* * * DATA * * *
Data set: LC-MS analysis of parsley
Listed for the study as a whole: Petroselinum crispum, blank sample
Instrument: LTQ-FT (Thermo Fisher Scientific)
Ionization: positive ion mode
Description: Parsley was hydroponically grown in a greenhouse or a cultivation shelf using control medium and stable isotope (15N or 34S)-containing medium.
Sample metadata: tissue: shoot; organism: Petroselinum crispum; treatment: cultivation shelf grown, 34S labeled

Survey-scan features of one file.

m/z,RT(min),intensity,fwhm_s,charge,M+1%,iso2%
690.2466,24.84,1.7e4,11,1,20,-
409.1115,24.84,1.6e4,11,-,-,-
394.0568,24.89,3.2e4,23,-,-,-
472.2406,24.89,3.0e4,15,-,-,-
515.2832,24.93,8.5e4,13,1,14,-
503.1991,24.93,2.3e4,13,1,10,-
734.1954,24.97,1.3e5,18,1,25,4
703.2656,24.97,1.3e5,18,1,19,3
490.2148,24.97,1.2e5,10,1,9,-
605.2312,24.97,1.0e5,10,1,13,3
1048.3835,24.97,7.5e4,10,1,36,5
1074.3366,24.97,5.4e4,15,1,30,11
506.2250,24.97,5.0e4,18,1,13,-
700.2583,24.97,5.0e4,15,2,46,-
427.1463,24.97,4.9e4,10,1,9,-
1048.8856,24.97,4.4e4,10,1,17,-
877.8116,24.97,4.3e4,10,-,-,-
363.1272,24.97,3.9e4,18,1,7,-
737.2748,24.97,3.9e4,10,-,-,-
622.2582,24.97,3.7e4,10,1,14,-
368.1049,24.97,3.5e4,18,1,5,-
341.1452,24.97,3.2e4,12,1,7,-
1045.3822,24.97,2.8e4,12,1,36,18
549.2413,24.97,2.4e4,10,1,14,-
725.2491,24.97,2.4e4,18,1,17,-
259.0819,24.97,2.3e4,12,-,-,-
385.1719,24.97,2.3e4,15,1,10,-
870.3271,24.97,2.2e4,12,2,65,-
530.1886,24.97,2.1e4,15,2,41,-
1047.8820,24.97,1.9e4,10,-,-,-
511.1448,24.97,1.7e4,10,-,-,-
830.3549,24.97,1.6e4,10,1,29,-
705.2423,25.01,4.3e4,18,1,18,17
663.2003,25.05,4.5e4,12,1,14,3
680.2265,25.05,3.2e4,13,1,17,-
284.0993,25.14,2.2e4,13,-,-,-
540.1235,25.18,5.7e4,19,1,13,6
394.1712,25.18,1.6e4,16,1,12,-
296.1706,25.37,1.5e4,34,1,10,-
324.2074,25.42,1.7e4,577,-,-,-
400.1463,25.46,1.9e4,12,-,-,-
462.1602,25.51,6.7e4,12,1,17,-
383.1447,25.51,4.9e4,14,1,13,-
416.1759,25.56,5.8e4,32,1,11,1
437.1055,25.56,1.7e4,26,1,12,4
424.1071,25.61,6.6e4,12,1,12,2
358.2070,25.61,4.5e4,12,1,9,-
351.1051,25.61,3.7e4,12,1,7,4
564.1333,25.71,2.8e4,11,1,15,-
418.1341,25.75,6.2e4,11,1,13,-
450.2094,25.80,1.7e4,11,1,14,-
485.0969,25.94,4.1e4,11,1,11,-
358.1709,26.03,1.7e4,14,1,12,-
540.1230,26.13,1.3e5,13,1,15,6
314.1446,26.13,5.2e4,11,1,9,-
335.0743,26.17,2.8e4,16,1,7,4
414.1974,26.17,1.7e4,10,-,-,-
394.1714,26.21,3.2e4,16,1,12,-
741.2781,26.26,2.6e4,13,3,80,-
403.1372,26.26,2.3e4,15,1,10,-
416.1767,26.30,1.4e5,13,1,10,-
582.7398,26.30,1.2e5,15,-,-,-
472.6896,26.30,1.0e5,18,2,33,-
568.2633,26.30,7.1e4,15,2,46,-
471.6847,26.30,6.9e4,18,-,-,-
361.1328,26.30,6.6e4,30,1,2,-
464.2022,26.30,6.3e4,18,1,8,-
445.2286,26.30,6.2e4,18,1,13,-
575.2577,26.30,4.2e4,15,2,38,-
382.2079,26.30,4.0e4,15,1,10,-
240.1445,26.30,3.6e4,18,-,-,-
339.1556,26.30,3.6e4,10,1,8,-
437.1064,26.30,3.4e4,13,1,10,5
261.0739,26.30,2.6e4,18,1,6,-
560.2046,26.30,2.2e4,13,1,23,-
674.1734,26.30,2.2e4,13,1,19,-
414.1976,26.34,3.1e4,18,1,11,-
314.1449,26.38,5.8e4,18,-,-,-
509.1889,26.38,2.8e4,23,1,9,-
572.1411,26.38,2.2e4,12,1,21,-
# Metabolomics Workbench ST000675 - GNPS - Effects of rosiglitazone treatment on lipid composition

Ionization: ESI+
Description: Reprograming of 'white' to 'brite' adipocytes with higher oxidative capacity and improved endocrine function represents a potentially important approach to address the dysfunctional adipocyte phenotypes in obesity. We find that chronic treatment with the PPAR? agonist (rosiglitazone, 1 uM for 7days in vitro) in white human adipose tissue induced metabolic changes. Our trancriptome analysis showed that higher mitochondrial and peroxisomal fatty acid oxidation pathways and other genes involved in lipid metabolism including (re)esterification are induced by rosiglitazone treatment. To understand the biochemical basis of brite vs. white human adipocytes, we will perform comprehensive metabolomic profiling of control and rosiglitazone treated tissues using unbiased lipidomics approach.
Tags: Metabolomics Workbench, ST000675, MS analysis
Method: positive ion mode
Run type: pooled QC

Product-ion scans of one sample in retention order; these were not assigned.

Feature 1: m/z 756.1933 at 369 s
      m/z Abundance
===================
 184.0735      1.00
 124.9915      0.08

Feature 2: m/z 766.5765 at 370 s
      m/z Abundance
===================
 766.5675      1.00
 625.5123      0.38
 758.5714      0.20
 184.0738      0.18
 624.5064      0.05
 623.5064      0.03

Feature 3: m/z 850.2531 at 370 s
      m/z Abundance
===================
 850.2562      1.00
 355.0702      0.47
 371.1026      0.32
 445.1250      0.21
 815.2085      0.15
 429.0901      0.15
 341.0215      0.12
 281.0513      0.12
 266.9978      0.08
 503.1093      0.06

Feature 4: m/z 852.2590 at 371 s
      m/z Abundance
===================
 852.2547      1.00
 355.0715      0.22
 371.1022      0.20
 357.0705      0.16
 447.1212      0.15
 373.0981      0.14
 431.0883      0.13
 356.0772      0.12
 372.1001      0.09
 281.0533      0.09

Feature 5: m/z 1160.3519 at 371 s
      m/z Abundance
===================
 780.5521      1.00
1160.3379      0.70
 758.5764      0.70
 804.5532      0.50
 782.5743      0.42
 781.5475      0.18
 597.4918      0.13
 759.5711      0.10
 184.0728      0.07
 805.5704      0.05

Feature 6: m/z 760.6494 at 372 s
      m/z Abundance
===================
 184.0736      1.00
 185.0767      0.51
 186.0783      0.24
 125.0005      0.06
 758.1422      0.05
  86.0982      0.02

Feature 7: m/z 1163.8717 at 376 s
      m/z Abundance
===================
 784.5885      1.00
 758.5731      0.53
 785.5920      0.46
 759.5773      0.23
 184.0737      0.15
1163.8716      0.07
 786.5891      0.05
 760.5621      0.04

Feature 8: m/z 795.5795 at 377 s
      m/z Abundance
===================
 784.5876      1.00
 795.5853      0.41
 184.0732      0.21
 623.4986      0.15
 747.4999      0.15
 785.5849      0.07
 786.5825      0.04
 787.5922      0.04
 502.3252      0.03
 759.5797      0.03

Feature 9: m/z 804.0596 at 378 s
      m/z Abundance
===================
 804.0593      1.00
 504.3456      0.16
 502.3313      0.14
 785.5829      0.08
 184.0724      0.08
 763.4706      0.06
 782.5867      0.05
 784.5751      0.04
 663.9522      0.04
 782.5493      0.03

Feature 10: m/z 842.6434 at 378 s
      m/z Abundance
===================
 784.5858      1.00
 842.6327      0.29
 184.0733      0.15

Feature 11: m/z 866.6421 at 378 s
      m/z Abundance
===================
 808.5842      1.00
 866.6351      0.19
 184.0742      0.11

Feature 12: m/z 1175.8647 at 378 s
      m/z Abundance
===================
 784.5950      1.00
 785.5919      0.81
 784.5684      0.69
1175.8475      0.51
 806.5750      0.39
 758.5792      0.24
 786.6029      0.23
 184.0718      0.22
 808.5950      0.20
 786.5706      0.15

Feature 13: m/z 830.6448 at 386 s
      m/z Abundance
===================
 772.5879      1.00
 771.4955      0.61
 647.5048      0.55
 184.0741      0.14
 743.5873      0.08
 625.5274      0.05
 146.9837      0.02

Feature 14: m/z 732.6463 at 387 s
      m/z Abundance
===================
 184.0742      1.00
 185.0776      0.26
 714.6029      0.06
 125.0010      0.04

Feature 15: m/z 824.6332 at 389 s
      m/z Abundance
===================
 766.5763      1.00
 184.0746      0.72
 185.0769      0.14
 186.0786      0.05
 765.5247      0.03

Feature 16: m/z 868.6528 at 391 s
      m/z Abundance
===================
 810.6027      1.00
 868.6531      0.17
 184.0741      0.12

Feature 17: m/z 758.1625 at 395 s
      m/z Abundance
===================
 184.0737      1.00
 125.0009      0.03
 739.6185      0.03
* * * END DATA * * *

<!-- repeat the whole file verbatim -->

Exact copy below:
Data set: LC-MS analysis of parsley
Listed for the study as a whole: Petroselinum crispum, blank sample
Instrument: LTQ-FT (Thermo Fisher Scientific)
Ionization: positive ion mode
Description: Parsley was hydroponically grown in a greenhouse or a cultivation shelf using control medium and stable isotope (15N or 34S)-containing medium.
Sample metadata: tissue: shoot; organism: Petroselinum crispum; treatment: cultivation shelf grown, 34S labeled

Survey-scan features of one file.

m/z,RT(min),intensity,fwhm_s,charge,M+1%,iso2%
690.2466,24.84,1.7e4,11,1,20,-
409.1115,24.84,1.6e4,11,-,-,-
394.0568,24.89,3.2e4,23,-,-,-
472.2406,24.89,3.0e4,15,-,-,-
515.2832,24.93,8.5e4,13,1,14,-
503.1991,24.93,2.3e4,13,1,10,-
734.1954,24.97,1.3e5,18,1,25,4
703.2656,24.97,1.3e5,18,1,19,3
490.2148,24.97,1.2e5,10,1,9,-
605.2312,24.97,1.0e5,10,1,13,3
1048.3835,24.97,7.5e4,10,1,36,5
1074.3366,24.97,5.4e4,15,1,30,11
506.2250,24.97,5.0e4,18,1,13,-
700.2583,24.97,5.0e4,15,2,46,-
427.1463,24.97,4.9e4,10,1,9,-
1048.8856,24.97,4.4e4,10,1,17,-
877.8116,24.97,4.3e4,10,-,-,-
363.1272,24.97,3.9e4,18,1,7,-
737.2748,24.97,3.9e4,10,-,-,-
622.2582,24.97,3.7e4,10,1,14,-
368.1049,24.97,3.5e4,18,1,5,-
341.1452,24.97,3.2e4,12,1,7,-
1045.3822,24.97,2.8e4,12,1,36,18
549.2413,24.97,2.4e4,10,1,14,-
725.2491,24.97,2.4e4,18,1,17,-
259.0819,24.97,2.3e4,12,-,-,-
385.1719,24.97,2.3e4,15,1,10,-
870.3271,24.97,2.2e4,12,2,65,-
530.1886,24.97,2.1e4,15,2,41,-
1047.8820,24.97,1.9e4,10,-,-,-
511.1448,24.97,1.7e4,10,-,-,-
830.3549,24.97,1.6e4,10,1,29,-
705.2423,25.01,4.3e4,18,1,18,17
663.2003,25.05,4.5e4,12,1,14,3
680.2265,25.05,3.2e4,13,1,17,-
284.0993,25.14,2.2e4,13,-,-,-
540.1235,25.18,5.7e4,19,1,13,6
394.1712,25.18,1.6e4,16,1,12,-
296.1706,25.37,1.5e4,34,1,10,-
324.2074,25.42,1.7e4,577,-,-,-
400.1463,25.46,1.9e4,12,-,-,-
462.1602,25.51,6.7e4,12,1,17,-
383.1447,25.51,4.9e4,14,1,13,-
416.1759,25.56,5.8e4,32,1,11,1
437.1055,25.56,1.7e4,26,1,12,4
424.1071,25.61,6.6e4,12,1,12,2
358.2070,25.61,4.5e4,12,1,9,-
351.1051,25.61,3.7e4,12,1,7,4
564.1333,25.71,2.8e4,11,1,15,-
418.1341,25.75,6.2e4,11,1,13,-
450.2094,25.80,1.7e4,11,1,14,-
485.0969,25.94,4.1e4,11,1,11,-
358.1709,26.03,1.7e4,14,1,12,-
540.1230,26.13,1.3e5,13,1,15,6
314.1446,26.13,5.2e4,11,1,9,-
335.0743,26.17,2.8e4,16,1,7,4
414.1974,26.17,1.7e4,10,-,-,-
394.1714,26.21,3.2e4,16,1,12,-
741.2781,26.26,2.6e4,13,3,80,-
403.1372,26.26,2.3e4,15,1,10,-
416.1767,26.30,1.4e5,13,1,10,-
582.7398,26.30,1.2e5,15,-,-,-
472.6896,26.30,1.0e5,18,2,33,-
568.2633,26.30,7.1e4,15,2,46,-
471.6847,26.30,6.9e4,18,-,-,-
361.1328,26.30,6.6e4,30,1,2,-
464.2022,26.30,6.3e4,18,1,8,-
445.2286,26.30,6.2e4,18,1,13,-
575.2577,26.30,4.2e4,15,2,38,-
382.2079,26.30,4.0e4,15,1,10,-
240.1445,26.30,3.6e4,18,-,-,-
339.1556,26.30,3.6e4,10,1,8,-
437.1064,26.30,3.4e4,13,1,10,5
261.0739,26.30,2.6e4,18,1,6,-
560.2046,26.30,2.2e4,13,1,23,-
674.1734,26.30,2.2e4,13,1,19,-
414.1976,26.34,3.1e4,18,1,11,-
314.1449,26.38,5.8e4,18,-,-,-
509.1889,26.38,2.8e4,23,1,9,-
572.1411,26.38,2.2e4,12,1,21,-
# Metabolomics Workbench ST000675 - GNPS - Effects of rosiglitazone treatment on lipid composition

Ionization: ESI+
Description: Reprograming of 'white' to 'brite' adipocytes with higher oxidative capacity and improved endocrine function represents a potentially important approach to address the dysfunctional adipocyte phenotypes in obesity. We find that chronic treatment with the PPAR? agonist (rosiglitazone, 1 uM for 7days in vitro) in white human adipose tissue induced metabolic changes. Our trancriptome analysis showed that higher mitochondrial and peroxisomal fatty acid oxidation pathways and other genes involved in lipid metabolism including (re)esterification are induced by rosiglitazone treatment. To understand the biochemical basis of brite vs. white human adipocytes, we will perform comprehensive metabolomic profiling of control and rosiglitazone treated tissues using unbiased lipidomics approach.
Tags: Metabolomics Workbench, ST000675, MS analysis
Method: positive ion mode
Run type: pooled QC

Product-ion scans of one sample in retention order; these were not assigned.

Feature 1: m/z 756.1933 at 369 s
      m/z Abundance
===================
 184.0735      1.00
 124.9915      0.08

Feature 2: m/z 766.5765 at 370 s
      m/z Abundance
===================
 766.5675      1.00
 625.5123      0.38
 758.5714      0.20
 184.0738      0.18
 624.5064      0.05
 623.5064      0.03

Feature 3: m/z 850.2531 at 370 s
      m/z Abundance
===================
 850.2562      1.00
 355.0702      0.47
 371.1026      0.32
 445.1250      0.21
 815.2085      0.15
 429.0901      0.15
 341.0215      0.12
 281.0513      0.12
 266.9978      0.08
 503.1093      0.06

Feature 4: m/z 852.2590 at 371 s
      m/z Abundance
===================
 852.2547      1.00
 355.0715      0.22
 371.1022      0.20
 357.0705      0.16
 447.1212      0.15
 373.0981      0.14
 431.0883      0.13
 356.0772      0.12
 372.1001      0.09
 281.0533      0.09

Feature 5: m/z 1160.3519 at 371 s
      m/z Abundance
===================
 780.5521      1.00
1160.3379      0.70
 758.5764      0.70
 804.5532      0.50
 782.5743      0.42
 781.5475      0.18
 597.4918      0.13
 759.5711      0.10
 184.0728      0.07
 805.5704      0.05

Feature 6: m/z 760.6494 at 372 s
      m/z Abundance
===================
 184.0736      1.00
 185.0767      0.51
 186.0783      0.24
 125.0005      0.06
 758.1422      0.05
  86.0982      0.02

Feature 7: m/z 1163.8717 at 376 s
      m/z Abundance
===================
 784.5885      1.00
 758.5731      0.53
 785.5920      0.46
 759.5773      0.23
 184.0737      0.15
1163.8716      0.07
 786.5891      0.05
 760.5621      0.04

Feature 8: m/z 795.5795 at 377 s
      m/z Abundance
===================
 784.5876      1.00
 795.5853      0.41
 184.0732      0.21
 623.4986      0.15
 747.4999      0.15
 785.5849      0.07
 786.5825      0.04
 787.5922      0.04
 502.3252      0.03
 759.5797      0.03

Feature 9: m/z 804.0596 at 378 s
      m/z Abundance
===================
 804.0593      1.00
 504.3456      0.16
 502.3313      0.14
 785.5829      0.08
 184.0724      0.08
 763.4706      0.06
 782.5867      0.05
 784.5751      0.04
 663.9522      0.04
 782.5493      0.03

Feature 10: m/z 842.6434 at 378 s
      m/z Abundance
===================
 784.5858      1.00
 842.6327      0.29
 184.0733      0.15

Feature 11: m/z 866.6421 at 378 s
      m/z Abundance
===================
 808.5842      1.00
 866.6351      0.19
 184.0742      0.11

Feature 12: m/z 1175.8647 at 378 s
      m/z Abundance
===================
 784.5950      1.00
 785.5919      0.81
 784.5684      0.69
1175.8475      0.51
 806.5750      0.39
 758.5792      0.24
 786.6029      0.23
 184.0718      0.22
 808.5950      0.20
 786.5706      0.15

Feature 13: m/z 830.6448 at 386 s
      m/z Abundance
===================
 772.5879      1.00
 771.4955      0.61
 647.5048      0.55
 184.0741      0.14
 743.5873      0.08
 625.5274      0.05
 146.9837      0.02

Feature 14: m/z 732.6463 at 387 s
      m/z Abundance
===================
 184.0742      1.00
 185.0776      0.26
 714.6029      0.06
 125.0010      0.04

Feature 15: m/z 824.6332 at 389 s
      m/z Abundance
===================
 766.5763      1.00
 184.0746      0.72
 185.0769      0.14
 186.0786      0.05
 765.5247      0.03

Feature 16: m/z 868.6528 at 391 s
      m/z Abundance
===================
 810.6027      1.00
 868.6531      0.17
 184.0741      0.12

Feature 17: m/z 758.1625 at 395 s
      m/z Abundance
===================
 184.0737      1.00
 125.0009      0.03
 739.6185      0.03